Bond of Brothers

Meetings between Pope Francis, Bishop Stika during ad limina visit yield a friendly exchange of information, ideas, opinions, and humor

By Jim Wogan

Bishop Richard F. Stika went to the Vatican in early December bearing good news about the Diocese of Knoxville, and despite a schedule that can best be described as frenetic, he returned to East Tennessee with a renewed sense of passion about the future of the Catholic Church and the man who currently leads it.

It was a business trip, officially known as ad limina apostolorum, a pilgrimage that, in particular, requires bishops from around the world to pray at the tombs of Sts. Peter and Paul once every five years. But the visit was much more. During his six days in Rome, Bishop Stika never strayed far from St. Peter’s Square, and his ad limina visit included meetings with the heads of six Vatican departments known as congregations and an inspiring meeting with the Holy Father, Pope Francis, which lasted nearly three hours.

Pope Francis poses in the papal library Dec. 3, 2019, with the bishops of U.S. Regions IV and V who were making their “ad limina” visits to the Vatican. (CNS photo/Vatican Media)

“Whenever I go to Rome I get a good dose of the universal Church, and I love St. Peter’s Square,” Bishop Stika said. “You see the tourists and the long lines waiting to get into the basilica. You see people with expressions of awe when they see the basilica and the Nativity crèche this time of year. Then, you go there late at night and it’s really quiet and you hear the church bells, and there are still tourists and you see it all lit up. For me, it’s just a reaffirmation of the universal Church.”

In fact, Bishop Stika’s first objective when arriving on Dec. 1 was to travel directly to St. Peter’s Basilica to pray at the tombs of St. John Paul II, St. John XXIII, St. Paul VI, and popes Pius XII, and John Paul I.

“These are the popes of my lifetime, and praying at their tombs is something I desire to do,” Bishop Stika said.

Prayer is a large component of an ad limina visit. In addition to his praying at the papal tombs, Bishop Stika celebrated Mass with other bishops at the four major basilicas in Rome: St. John Lateran, St. Peter’s, St. Mary Major, and St. Paul Outside the Walls.

Bishop Stika first traveled to the Vatican in 1988 when he was a priest in the Archdiocese of St. Louis. His first papal encounter was on that trip, when he met Pope St. John Paul II. In 2013, 30 days after the election of Pope Francis, Bishop Stika concelebrated Mass with the Holy Father. His most recent visit before the December ad limina was in 2015, when he met briefly with Pope Francis for a blessing of the dedication stone that is displayed in the Cathedral of the Most Sacred Heart of Jesus.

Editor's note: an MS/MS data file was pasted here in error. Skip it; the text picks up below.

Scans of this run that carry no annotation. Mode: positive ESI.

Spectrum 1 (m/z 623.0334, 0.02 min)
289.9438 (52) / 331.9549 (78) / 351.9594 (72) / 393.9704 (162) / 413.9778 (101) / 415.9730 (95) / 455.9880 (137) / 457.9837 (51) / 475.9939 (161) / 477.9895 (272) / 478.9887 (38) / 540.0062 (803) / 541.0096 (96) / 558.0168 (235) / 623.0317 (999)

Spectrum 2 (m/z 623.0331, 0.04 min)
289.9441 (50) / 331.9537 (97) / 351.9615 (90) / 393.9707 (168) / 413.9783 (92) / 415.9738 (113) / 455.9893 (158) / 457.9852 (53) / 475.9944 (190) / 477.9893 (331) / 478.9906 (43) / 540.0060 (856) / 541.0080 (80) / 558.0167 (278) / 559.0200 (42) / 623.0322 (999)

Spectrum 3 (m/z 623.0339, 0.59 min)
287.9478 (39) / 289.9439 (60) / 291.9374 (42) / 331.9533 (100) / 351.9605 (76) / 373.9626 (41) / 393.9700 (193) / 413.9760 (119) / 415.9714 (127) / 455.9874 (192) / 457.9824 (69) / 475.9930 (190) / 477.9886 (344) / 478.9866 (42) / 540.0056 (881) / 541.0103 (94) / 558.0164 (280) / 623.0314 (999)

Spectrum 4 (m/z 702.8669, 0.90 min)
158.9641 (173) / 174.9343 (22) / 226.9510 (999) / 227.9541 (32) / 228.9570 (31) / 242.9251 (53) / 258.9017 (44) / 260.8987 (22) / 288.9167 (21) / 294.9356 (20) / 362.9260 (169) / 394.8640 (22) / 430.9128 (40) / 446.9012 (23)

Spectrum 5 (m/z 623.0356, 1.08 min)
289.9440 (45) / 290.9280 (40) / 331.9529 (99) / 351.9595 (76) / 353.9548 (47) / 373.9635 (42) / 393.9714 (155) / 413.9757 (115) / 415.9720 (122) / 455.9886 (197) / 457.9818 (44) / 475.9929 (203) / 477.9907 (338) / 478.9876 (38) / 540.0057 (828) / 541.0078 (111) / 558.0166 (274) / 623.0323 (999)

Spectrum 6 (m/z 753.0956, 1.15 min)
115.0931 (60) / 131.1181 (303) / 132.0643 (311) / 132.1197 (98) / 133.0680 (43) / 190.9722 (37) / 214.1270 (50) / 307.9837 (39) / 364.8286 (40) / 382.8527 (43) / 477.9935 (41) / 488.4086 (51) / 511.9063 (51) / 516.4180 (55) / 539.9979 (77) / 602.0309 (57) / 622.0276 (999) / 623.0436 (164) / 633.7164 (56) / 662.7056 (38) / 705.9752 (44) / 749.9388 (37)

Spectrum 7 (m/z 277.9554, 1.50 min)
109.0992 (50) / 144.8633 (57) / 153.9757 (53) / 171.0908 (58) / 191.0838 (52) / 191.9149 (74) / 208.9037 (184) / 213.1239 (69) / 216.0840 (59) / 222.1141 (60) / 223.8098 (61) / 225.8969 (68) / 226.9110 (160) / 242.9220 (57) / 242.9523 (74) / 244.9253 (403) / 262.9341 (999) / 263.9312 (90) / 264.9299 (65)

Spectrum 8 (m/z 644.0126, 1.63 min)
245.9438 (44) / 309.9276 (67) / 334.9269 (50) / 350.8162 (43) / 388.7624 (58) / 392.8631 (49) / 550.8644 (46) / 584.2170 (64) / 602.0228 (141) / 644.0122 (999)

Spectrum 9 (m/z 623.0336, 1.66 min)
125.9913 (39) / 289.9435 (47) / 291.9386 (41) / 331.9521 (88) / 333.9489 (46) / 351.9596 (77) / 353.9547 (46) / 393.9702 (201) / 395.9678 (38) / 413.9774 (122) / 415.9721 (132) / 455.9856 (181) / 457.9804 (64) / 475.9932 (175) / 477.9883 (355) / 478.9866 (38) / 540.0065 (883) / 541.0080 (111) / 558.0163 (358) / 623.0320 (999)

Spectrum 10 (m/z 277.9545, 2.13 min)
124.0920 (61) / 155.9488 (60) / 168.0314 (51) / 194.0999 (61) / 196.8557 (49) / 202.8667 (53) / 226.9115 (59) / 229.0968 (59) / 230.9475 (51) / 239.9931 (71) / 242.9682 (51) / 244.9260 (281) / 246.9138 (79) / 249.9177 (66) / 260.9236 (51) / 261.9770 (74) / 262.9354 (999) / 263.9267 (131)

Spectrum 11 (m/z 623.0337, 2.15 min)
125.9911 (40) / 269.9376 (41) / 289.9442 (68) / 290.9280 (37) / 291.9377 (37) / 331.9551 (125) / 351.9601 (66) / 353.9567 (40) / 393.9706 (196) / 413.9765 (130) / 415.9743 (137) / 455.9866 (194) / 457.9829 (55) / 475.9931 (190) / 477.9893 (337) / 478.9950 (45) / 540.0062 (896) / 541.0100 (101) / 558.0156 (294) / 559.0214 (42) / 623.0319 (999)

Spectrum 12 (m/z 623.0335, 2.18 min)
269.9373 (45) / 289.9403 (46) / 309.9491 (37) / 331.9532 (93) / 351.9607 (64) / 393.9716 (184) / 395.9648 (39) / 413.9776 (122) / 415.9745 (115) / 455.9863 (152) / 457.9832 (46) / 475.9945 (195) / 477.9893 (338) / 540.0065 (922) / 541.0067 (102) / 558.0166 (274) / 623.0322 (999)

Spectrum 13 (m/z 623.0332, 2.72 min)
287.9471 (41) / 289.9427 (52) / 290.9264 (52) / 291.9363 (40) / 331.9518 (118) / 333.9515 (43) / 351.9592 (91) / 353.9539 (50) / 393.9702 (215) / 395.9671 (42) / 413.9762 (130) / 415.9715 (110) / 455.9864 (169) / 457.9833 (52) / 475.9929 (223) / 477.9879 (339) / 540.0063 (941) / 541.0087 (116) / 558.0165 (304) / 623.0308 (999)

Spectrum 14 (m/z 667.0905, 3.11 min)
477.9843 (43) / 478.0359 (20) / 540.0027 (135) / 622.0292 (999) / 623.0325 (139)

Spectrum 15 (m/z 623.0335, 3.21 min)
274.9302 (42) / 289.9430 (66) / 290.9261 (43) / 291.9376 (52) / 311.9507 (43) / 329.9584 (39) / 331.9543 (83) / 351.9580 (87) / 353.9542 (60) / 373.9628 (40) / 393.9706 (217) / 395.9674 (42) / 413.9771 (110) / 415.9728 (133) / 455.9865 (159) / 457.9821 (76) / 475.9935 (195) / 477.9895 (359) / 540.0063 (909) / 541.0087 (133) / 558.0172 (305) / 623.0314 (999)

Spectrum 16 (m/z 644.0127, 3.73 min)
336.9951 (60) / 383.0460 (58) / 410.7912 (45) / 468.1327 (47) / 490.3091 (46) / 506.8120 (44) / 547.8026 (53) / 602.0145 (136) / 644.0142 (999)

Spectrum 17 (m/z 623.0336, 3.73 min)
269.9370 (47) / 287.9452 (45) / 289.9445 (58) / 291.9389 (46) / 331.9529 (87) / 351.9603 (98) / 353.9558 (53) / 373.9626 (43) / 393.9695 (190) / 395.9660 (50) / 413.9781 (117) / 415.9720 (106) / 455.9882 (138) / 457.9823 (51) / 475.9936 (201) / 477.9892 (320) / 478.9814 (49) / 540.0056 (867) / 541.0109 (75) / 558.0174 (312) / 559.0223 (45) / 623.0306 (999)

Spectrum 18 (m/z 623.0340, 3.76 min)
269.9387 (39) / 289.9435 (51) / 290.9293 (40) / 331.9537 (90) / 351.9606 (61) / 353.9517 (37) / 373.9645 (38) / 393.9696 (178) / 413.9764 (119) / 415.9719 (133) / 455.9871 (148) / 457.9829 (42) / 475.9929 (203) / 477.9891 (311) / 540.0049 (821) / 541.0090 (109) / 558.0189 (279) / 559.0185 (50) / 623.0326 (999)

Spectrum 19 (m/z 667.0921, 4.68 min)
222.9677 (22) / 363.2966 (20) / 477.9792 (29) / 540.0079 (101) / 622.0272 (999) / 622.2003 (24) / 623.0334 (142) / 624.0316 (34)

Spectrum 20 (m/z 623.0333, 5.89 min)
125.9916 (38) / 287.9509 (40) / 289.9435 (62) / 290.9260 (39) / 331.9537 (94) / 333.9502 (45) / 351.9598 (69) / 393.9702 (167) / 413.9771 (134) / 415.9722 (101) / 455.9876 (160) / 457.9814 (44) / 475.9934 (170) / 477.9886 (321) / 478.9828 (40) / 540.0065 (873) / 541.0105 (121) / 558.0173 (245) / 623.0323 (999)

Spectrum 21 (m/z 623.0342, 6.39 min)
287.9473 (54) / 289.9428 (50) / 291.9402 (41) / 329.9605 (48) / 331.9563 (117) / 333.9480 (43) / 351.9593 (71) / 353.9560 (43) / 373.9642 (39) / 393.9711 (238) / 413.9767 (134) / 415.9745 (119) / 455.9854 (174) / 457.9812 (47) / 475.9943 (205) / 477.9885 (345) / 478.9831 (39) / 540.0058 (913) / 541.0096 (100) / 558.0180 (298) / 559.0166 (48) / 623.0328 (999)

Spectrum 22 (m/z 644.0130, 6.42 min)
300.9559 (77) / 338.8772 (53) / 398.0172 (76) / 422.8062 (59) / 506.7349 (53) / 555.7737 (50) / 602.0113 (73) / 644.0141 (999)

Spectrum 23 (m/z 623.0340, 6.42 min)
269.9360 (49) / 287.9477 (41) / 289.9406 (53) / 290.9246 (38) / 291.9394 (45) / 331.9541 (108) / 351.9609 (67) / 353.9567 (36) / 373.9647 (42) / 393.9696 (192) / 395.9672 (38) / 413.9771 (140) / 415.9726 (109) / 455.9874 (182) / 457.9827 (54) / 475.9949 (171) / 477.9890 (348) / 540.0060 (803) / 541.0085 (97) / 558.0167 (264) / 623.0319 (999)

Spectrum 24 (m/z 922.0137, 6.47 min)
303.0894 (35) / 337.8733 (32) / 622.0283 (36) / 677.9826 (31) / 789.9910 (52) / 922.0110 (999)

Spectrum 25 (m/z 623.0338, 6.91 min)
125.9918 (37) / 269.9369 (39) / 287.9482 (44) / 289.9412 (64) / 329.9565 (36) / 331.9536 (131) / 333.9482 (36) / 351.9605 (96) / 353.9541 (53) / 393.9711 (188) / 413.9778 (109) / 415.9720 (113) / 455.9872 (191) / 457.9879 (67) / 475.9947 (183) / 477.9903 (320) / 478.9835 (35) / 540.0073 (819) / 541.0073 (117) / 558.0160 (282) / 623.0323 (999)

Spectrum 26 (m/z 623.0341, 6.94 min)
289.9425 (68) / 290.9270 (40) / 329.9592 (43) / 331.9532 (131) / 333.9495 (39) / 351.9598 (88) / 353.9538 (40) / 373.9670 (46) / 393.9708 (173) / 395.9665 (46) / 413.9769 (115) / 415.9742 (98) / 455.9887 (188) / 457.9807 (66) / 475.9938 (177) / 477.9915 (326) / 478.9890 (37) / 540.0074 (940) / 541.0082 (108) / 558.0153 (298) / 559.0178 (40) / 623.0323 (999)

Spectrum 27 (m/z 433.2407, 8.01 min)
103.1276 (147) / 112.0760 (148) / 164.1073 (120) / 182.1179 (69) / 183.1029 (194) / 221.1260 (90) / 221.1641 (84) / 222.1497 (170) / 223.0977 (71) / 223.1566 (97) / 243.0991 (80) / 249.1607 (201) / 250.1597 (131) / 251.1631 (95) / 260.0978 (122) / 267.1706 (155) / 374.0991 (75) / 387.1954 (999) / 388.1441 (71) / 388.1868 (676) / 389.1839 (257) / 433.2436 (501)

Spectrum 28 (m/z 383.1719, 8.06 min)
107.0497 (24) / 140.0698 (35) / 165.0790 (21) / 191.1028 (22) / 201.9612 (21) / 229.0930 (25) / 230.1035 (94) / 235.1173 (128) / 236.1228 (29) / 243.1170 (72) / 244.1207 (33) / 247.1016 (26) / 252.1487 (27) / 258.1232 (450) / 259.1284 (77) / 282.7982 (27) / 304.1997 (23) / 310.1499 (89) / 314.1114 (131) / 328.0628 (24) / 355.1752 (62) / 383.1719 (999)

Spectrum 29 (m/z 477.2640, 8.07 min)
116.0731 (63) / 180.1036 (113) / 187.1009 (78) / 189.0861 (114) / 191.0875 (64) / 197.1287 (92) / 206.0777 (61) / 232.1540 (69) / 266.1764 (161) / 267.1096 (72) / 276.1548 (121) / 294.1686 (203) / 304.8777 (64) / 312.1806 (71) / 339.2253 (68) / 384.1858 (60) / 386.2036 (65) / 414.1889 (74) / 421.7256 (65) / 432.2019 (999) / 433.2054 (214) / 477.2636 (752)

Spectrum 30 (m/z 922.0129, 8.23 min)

For this trip, Bishop Stika didn’t carry a 20-pound chunk of Tennessee marble as he did four years ago. Instead, he faced a heavy schedule of meetings with the leaders of the six Vatican congregations.

Three of the meetings — with the prefects of the congregations of Bishops, Clergy, and the Doctrine of the Faith, were mandated, as was the meeting with Pope Francis. Bishop Stika also elected to meet with the prefects of three other congregations, including the Congregation for the Causes of Saints to offer an update on the effort for sainthood for Father Patrick Ryan, a Catholic priest of East Tennessee who died of yellow fever in 1878 while ministering to sick patients in Chattanooga.

Pope Francis greets Cardinal Justin Rigali, archbishop emeritus of Philadelphia, during his general audience in St. Peter’s Square at the Vatican Dec. 4, 2019. (CNS photo)

Bishop Stika said the prefect, Cardinal Giovanni Angelo Becciu, offered useful information on how to “further advance the cause for Father Ryan,” who is currently venerated as a Servant of God. The meeting lasted 90 minutes.

During each of his meetings with the prefects, Bishop Stika shared the works of the Diocese of Knoxville detailed in a hefty 350-page quinquennial report compiled for the Vatican Curia by Deacon Sean Smith, who serves as Diocese of Knoxville chancellor.

The report elaborated on the growth in the number of registered parishioners and parishes since the last quinquennial report was presented in January 2012. It also described the significant growth taking place in diocesan ministries, including stewardship, communications, Hispanic, and youth and young adult outreach, and education.

“I was impressed with the prefects. They really do review the materials we send them, and they have a good idea and a genuine interest in what is taking place in the diocese,” Bishop Stika said. “It was a good visit, and Knoxville has a good reputation with the prefects. They were impressed with all of the reports, and so were some of my brother bishops who attended with me. The Congregation of Worship praised the diocese for the building of the new cathedral.”

Bishop Stika said that a meeting with the Vatican’s secretary of state, Cardinal Pietro Parolin, included discussion on the abuse crisis.

“I specifically asked about that,” Bishop Stika said. “The Vatican will soon come out with a report, and I offered the cardinal secretary my feelings that this issue is so important for the Church and that the people in the pews deserve to hear more.”